Refelting an Olympia SM3

Typewriters are noisy. They kinda are by default. Manufacturers heard the pleas long ago and started to take some measures. Some were effective, others… not so much. Some makers even developed “quiet” or “noiseless” typewriters with specific mechanisms that slow down the typehead just before it hits the platen so the cack! isn’t nearly as pronounced. Royal Quiet Deluxe, Smith Corona Silent, and Remington Noiseless are a few examples.

However, if a typewriter doesn’t have this fancy — and surprisingly effective yet complex — mechanism, makers did other things. They installed rubber spacers between the case and the frame so there was a vibration dampener for starters. But one of the things that was almost always done was felting.

Felt is used quite a bit through out typewriters — especially those from the 1940s and earlier. Many typewriters used felt as a typebar/head rest since it cushioned its fall and it was also quiet when it fell back. (It was also cheap!) The main purpose of felt, however, was as a noise absorber.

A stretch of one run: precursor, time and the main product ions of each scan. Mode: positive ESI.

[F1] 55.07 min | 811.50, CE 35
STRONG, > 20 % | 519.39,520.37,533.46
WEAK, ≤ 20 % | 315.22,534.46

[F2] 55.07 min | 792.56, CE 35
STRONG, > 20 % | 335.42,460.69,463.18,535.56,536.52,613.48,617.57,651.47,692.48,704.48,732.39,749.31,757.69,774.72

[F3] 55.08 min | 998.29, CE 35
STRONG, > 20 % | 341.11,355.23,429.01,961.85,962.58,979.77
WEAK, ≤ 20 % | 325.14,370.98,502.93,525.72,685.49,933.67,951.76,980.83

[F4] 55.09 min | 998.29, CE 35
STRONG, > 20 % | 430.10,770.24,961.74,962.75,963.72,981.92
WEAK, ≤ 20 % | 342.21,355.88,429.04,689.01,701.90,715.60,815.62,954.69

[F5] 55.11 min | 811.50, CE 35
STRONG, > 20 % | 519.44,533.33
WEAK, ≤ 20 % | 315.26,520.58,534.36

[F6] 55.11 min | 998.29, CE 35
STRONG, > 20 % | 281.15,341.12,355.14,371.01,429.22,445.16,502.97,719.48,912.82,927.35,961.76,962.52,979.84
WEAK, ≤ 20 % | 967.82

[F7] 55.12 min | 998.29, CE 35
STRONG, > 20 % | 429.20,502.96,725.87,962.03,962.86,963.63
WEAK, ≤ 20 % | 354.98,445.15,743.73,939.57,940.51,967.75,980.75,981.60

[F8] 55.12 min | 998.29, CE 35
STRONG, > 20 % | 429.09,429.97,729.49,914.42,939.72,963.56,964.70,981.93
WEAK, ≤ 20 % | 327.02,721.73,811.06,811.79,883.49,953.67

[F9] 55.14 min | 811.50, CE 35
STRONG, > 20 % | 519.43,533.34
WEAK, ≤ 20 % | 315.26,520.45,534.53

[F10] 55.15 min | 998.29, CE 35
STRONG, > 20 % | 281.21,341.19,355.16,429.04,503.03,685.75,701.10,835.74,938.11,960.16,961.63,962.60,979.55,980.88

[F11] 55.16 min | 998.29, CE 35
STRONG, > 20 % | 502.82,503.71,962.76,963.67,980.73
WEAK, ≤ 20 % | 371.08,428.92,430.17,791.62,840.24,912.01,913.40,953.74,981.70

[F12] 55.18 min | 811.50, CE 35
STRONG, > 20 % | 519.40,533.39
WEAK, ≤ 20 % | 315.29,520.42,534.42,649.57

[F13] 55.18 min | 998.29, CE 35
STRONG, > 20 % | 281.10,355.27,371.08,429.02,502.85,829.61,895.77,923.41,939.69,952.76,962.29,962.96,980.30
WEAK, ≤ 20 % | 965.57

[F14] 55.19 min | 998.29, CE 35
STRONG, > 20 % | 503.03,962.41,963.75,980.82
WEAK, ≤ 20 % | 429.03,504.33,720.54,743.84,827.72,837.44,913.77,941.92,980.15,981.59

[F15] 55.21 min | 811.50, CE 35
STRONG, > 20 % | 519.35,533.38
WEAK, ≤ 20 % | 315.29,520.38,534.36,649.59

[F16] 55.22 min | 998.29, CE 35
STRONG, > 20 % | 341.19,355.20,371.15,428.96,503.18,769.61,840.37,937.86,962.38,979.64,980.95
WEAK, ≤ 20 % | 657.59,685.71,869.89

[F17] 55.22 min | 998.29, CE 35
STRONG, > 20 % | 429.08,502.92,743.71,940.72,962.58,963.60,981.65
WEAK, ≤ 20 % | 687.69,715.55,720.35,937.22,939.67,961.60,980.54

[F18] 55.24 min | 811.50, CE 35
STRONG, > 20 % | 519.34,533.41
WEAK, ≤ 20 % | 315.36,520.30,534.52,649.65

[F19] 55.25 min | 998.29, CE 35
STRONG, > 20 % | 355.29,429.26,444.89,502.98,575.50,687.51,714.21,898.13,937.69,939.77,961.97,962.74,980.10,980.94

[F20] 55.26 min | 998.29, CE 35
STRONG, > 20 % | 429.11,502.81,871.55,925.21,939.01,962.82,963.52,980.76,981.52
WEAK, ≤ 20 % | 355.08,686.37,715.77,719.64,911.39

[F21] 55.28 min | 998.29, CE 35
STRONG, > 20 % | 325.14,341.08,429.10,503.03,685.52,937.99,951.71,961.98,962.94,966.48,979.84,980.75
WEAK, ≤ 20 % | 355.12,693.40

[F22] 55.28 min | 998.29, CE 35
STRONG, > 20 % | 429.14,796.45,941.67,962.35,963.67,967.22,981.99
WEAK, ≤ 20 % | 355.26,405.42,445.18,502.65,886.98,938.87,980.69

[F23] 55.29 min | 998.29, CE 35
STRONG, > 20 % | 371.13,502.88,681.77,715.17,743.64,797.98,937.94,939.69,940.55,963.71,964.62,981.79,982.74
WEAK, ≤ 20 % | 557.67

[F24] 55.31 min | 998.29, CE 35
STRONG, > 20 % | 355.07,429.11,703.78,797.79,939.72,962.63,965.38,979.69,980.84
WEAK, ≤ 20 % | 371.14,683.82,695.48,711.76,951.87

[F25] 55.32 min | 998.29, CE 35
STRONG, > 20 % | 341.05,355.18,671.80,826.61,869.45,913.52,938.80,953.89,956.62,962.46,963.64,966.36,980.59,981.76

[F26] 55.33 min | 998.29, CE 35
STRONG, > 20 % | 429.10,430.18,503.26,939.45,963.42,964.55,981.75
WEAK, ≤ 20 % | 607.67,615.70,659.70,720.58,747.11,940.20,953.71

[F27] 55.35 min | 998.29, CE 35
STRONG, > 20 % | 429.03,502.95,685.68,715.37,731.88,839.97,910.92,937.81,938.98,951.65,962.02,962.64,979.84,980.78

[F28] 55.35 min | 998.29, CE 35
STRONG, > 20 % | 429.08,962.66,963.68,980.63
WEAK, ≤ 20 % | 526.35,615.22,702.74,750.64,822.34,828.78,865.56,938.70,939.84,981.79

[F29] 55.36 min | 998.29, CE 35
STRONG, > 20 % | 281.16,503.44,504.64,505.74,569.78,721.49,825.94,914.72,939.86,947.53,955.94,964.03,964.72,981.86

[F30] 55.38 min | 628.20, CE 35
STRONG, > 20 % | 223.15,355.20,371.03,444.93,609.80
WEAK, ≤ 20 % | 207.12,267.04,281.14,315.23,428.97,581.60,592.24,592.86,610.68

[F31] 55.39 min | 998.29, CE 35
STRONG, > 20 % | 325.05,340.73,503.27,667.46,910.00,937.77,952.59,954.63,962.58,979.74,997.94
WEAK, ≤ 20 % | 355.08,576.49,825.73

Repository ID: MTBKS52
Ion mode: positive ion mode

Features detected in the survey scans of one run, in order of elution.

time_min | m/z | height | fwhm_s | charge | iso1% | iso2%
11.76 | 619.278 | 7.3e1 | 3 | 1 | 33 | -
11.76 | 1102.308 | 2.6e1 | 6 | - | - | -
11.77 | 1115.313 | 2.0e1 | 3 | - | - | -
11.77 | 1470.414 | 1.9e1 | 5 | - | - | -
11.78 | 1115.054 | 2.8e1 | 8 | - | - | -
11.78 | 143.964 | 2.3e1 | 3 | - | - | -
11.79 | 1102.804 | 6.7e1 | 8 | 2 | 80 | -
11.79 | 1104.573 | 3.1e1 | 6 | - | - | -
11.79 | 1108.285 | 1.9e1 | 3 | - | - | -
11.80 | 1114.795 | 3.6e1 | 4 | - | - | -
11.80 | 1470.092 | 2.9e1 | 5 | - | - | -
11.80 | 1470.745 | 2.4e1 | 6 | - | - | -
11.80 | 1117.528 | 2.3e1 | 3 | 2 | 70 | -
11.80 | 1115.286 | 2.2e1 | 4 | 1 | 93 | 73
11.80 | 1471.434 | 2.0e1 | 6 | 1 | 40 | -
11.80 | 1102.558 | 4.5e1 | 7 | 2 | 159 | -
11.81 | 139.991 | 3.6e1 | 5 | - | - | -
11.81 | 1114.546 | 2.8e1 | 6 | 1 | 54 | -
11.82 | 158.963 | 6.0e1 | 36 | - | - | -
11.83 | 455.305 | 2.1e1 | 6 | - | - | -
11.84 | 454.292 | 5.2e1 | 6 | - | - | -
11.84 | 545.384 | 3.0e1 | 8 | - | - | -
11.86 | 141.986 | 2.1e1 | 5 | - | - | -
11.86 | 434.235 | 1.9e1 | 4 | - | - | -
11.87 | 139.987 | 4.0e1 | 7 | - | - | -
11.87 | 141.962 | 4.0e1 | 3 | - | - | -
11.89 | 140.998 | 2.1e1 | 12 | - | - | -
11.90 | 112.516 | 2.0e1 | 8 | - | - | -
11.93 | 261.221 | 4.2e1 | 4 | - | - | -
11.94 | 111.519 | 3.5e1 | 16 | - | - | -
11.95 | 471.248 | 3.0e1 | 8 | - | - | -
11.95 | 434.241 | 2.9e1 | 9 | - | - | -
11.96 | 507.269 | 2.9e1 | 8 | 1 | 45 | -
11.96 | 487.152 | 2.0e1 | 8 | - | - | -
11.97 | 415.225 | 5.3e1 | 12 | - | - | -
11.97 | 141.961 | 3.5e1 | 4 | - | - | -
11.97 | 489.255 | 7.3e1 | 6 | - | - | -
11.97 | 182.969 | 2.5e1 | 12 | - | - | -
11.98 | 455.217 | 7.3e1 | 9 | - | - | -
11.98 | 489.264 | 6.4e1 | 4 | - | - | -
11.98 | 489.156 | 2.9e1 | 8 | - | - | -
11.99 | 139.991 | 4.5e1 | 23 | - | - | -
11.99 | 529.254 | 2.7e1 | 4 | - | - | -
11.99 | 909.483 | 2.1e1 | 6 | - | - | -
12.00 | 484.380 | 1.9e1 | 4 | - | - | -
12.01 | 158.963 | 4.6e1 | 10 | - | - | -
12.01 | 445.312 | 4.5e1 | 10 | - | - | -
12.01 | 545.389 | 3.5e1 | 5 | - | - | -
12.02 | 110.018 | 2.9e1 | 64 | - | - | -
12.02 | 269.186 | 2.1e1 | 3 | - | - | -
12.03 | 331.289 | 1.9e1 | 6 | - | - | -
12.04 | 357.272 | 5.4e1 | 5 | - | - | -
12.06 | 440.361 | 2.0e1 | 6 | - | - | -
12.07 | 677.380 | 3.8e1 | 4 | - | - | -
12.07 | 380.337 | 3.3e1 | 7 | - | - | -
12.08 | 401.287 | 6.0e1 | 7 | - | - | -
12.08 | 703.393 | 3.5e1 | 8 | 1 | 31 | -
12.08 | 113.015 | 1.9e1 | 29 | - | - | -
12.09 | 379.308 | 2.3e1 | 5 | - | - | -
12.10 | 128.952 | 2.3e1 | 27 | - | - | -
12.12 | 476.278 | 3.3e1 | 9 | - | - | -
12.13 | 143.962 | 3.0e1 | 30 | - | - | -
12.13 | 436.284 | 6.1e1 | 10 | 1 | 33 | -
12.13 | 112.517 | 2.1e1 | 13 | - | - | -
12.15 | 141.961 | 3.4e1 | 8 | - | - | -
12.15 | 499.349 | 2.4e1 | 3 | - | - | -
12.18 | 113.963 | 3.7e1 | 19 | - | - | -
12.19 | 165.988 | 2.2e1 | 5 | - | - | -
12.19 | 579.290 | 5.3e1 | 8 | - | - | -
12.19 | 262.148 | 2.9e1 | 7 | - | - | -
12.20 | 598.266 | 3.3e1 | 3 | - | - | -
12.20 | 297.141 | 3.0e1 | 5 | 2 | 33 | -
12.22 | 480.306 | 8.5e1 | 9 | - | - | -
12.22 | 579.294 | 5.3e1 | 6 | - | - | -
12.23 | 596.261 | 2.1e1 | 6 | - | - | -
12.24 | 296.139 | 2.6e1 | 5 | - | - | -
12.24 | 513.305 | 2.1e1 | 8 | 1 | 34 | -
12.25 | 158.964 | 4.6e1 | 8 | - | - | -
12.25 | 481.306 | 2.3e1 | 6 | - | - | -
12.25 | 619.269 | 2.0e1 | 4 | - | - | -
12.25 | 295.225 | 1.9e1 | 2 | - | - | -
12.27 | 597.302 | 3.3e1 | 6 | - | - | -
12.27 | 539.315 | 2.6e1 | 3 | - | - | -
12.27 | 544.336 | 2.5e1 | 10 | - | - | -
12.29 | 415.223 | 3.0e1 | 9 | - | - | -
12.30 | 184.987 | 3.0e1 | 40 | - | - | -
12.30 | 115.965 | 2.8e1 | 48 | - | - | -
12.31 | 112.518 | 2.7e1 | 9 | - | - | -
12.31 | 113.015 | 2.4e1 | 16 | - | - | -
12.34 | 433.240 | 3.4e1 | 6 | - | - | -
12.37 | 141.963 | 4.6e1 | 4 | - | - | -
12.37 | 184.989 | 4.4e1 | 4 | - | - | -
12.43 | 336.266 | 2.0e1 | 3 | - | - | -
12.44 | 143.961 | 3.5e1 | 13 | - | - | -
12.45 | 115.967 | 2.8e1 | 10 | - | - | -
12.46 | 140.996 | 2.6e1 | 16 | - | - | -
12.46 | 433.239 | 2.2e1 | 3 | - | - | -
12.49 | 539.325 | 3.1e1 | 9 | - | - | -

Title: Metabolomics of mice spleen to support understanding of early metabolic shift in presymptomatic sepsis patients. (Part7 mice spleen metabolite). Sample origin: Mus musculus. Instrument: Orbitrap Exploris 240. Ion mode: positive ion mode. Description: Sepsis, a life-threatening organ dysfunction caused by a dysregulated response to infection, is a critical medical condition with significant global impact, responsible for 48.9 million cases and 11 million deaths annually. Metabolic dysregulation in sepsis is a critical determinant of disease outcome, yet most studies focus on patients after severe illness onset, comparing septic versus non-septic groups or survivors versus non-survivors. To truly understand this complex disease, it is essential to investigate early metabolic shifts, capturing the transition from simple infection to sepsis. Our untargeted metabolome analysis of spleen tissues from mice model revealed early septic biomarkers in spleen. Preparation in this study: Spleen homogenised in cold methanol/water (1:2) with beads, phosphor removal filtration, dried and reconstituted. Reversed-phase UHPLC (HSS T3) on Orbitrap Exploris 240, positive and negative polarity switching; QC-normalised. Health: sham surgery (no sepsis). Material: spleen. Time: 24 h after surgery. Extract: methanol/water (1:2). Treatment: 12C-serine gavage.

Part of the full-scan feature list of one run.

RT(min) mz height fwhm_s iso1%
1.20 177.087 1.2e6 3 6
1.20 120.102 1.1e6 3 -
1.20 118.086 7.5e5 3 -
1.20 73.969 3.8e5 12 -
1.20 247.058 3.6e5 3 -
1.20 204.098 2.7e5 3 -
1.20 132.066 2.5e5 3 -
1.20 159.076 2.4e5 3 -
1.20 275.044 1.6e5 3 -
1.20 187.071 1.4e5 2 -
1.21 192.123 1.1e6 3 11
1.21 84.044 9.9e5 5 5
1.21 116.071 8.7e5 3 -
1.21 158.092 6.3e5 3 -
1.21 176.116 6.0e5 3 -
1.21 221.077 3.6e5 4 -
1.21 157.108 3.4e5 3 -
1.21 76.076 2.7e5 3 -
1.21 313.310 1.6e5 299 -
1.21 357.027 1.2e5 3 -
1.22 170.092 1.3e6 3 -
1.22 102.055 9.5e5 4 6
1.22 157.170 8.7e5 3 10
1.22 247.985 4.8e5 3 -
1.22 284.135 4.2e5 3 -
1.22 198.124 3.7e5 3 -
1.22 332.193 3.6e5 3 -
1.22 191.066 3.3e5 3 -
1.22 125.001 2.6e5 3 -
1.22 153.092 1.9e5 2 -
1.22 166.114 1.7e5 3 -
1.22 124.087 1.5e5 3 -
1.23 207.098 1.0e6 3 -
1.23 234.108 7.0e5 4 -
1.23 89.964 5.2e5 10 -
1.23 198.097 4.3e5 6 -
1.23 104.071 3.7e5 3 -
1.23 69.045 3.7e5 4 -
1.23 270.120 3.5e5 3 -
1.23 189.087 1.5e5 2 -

If you look inside a typewriter, you’ll see it along the sides of the case. Most often with typewriters that have lids on hinges, the entire bottom of the lid will be covered in felt. Normally felting was a default thing to do for typewriters. However it seems that some don’t have it.

My ’58 SM3 is a good example.


You see, in the process of playing with its ’56 cousin, I realized that the ’58, upon inspection, lacked every bit of felt normally present except for the layer under the lid and a small squarish bit at the back of the case. I was shocked to say the least but I also knew immediately this needed to be fixed. It’s a pretty easy fix, really. Just run to your local craft store and find whatever color felt you want that has adhesive on its back. You’ll just need 1 9″ x 12″ sheet of it. Seriously cheap fix, huh?

First we gotta take the lid off since we need to take the typewriter’s frame out of the case. On an SM3, you just push on the left hinge’s tab with your index finger and push the lid out with your thumb. (Make sure that the carriage is all the way to the left so the bell has dinged.)

Left Hinge

It should give easily. With that post out, the right-side one simply slips out. Once that’s out of the way, there are two little screws that need to be undone so that the facing panel can be removed.